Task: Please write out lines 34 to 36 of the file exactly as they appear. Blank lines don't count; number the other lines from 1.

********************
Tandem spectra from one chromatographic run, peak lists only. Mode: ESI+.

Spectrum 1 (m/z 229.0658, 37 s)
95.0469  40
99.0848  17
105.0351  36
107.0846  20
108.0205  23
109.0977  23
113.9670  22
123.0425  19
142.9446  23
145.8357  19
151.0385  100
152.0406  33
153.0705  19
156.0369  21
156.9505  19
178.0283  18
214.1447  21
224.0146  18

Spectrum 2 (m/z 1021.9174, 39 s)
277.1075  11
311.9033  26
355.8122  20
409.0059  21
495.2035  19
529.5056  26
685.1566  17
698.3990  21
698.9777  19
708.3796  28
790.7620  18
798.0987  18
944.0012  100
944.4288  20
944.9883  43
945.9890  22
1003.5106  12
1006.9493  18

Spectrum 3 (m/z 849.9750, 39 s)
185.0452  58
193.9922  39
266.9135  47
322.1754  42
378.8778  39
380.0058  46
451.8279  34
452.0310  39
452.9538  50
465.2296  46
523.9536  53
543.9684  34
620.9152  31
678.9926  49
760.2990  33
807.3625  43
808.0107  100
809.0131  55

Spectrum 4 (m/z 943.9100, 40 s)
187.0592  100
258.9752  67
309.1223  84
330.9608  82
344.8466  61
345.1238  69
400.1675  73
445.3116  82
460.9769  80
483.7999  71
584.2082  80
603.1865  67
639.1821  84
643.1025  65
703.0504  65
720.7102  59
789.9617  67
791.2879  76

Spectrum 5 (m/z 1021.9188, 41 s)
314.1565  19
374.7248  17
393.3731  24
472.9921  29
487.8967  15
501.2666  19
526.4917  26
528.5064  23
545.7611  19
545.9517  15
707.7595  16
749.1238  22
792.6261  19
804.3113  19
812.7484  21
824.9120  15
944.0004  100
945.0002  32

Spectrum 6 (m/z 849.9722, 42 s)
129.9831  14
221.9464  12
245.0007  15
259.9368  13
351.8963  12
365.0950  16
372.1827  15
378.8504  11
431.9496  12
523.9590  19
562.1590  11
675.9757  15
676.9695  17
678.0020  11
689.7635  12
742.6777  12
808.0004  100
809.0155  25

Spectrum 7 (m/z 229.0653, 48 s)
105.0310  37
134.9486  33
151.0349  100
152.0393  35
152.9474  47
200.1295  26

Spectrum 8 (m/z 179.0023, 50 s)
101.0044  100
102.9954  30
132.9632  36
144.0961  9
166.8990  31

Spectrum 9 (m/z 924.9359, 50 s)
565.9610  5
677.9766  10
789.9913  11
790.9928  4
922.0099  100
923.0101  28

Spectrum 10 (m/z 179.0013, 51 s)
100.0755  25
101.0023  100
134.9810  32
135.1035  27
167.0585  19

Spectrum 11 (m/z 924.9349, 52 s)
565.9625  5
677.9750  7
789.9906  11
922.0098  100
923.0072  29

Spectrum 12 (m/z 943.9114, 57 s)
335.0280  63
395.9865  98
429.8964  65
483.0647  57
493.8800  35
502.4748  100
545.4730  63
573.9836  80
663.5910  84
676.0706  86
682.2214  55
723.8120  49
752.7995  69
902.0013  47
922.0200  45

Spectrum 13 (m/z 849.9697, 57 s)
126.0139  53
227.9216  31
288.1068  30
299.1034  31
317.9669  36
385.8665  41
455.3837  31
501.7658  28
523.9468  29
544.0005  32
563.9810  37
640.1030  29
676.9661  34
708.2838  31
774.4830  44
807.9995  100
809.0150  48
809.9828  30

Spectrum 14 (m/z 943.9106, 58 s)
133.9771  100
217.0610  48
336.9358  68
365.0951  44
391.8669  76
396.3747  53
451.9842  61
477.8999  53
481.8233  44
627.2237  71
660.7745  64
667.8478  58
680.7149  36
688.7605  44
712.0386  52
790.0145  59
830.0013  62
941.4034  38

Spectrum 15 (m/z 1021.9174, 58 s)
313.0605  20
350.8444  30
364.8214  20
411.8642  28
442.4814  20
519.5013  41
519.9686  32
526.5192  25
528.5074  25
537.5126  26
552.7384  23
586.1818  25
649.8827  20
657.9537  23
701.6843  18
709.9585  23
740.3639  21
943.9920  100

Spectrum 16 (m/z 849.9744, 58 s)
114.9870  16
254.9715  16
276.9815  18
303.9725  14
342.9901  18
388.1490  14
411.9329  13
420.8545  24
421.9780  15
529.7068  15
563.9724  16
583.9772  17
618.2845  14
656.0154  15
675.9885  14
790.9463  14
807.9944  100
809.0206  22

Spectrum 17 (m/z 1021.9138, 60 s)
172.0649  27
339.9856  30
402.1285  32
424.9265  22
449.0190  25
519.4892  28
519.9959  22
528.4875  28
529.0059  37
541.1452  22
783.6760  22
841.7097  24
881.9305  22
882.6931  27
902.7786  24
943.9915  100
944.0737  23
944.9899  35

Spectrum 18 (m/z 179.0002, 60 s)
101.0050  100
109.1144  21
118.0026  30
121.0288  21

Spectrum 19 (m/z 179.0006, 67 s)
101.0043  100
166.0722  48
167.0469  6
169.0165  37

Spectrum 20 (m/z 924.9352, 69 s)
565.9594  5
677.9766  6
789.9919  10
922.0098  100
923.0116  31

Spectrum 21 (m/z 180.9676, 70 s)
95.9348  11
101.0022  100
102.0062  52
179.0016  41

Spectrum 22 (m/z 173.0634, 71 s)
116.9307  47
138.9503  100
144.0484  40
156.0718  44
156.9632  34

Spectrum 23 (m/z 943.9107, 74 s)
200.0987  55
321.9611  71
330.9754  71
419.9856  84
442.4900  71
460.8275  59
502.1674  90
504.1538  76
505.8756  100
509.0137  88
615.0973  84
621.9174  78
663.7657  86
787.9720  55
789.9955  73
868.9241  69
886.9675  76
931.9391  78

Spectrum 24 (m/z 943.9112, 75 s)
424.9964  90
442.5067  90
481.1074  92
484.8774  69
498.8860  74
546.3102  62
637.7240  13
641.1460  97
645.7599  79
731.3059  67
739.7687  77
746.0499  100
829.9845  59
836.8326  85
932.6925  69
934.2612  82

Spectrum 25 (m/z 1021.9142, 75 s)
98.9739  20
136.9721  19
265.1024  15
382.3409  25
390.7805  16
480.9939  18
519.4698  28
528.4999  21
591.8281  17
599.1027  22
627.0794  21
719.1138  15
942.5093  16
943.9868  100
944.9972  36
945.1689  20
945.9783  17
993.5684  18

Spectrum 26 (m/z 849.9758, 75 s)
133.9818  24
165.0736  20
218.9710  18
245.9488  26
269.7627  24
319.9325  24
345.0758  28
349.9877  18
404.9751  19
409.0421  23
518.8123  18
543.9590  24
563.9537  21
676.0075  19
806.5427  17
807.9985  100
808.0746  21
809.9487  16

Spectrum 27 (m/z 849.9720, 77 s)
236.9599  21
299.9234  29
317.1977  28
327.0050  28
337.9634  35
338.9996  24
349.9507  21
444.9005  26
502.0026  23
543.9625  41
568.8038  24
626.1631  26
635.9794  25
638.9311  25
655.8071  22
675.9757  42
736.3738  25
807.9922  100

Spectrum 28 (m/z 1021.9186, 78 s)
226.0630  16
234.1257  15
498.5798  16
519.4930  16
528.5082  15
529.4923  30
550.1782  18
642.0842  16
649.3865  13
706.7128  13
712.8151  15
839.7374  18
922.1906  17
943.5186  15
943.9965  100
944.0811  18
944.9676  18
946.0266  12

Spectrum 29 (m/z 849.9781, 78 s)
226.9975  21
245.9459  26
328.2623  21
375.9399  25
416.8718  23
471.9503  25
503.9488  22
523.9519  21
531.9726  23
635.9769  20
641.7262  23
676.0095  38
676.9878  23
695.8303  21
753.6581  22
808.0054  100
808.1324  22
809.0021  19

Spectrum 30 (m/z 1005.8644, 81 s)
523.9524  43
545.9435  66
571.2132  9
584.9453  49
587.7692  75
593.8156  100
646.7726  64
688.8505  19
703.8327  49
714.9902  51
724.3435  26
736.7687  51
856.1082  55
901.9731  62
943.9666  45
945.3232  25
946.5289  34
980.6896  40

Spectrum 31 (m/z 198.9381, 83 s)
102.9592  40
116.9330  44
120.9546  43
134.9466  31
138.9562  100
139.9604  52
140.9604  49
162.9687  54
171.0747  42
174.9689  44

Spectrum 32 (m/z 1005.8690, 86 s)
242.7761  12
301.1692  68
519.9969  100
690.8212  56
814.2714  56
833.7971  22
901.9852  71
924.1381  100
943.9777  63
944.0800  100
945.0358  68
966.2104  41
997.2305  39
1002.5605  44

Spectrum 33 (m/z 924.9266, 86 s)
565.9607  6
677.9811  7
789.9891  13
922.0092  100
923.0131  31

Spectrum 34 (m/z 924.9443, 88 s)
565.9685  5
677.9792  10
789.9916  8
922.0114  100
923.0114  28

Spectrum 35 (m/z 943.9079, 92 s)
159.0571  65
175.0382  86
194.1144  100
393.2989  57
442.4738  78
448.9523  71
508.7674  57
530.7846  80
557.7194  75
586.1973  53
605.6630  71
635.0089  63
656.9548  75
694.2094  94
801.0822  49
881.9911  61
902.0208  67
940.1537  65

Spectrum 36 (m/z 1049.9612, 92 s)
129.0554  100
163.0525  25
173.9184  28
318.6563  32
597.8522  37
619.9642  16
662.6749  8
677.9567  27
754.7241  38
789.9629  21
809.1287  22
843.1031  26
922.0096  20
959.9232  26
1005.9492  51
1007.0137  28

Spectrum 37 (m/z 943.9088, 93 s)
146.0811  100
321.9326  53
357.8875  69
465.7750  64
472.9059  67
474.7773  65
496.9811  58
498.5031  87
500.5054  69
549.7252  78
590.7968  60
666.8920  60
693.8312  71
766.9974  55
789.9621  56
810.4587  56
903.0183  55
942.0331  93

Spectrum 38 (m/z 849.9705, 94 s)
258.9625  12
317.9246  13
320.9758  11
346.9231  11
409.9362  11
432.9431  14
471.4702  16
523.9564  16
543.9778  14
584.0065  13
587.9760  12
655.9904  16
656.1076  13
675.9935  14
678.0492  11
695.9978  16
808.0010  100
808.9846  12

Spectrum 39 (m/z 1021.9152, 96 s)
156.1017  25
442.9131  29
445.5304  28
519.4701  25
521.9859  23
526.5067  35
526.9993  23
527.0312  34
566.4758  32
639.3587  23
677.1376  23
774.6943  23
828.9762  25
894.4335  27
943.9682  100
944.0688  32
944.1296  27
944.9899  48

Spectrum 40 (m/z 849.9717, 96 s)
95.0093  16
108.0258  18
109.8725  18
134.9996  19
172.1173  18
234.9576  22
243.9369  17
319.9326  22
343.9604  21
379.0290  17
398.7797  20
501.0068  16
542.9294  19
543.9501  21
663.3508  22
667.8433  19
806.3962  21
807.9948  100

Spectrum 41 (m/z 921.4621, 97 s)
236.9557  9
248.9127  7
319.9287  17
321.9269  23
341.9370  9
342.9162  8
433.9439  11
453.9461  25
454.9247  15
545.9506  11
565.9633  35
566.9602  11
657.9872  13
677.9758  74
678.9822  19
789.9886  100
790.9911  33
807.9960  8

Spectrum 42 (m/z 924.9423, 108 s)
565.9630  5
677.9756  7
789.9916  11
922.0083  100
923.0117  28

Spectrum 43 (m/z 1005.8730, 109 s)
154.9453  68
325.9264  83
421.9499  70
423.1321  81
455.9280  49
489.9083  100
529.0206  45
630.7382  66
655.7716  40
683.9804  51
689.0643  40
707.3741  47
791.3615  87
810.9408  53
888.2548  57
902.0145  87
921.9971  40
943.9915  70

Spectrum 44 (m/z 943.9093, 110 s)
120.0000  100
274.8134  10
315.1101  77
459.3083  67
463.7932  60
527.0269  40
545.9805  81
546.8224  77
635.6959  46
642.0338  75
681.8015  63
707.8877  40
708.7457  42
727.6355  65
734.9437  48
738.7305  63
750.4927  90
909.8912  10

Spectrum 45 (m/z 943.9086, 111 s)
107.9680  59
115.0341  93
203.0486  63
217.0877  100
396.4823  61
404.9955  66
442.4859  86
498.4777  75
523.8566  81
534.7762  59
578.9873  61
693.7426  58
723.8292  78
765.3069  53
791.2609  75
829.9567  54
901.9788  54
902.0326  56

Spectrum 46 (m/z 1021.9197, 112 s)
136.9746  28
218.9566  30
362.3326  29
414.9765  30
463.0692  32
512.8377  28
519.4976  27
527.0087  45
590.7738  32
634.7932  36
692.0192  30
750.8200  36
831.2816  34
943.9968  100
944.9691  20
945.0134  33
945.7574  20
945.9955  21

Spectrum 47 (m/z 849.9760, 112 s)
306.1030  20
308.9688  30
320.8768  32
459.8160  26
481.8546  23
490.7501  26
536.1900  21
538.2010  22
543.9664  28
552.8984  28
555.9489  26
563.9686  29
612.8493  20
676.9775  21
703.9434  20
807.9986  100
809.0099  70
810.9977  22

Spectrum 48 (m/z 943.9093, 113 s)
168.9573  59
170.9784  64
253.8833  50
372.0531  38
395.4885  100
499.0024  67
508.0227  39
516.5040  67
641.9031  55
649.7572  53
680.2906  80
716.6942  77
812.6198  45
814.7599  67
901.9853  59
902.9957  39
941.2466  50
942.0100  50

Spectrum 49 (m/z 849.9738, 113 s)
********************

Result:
944.0012  100
944.4288  20
944.9883  43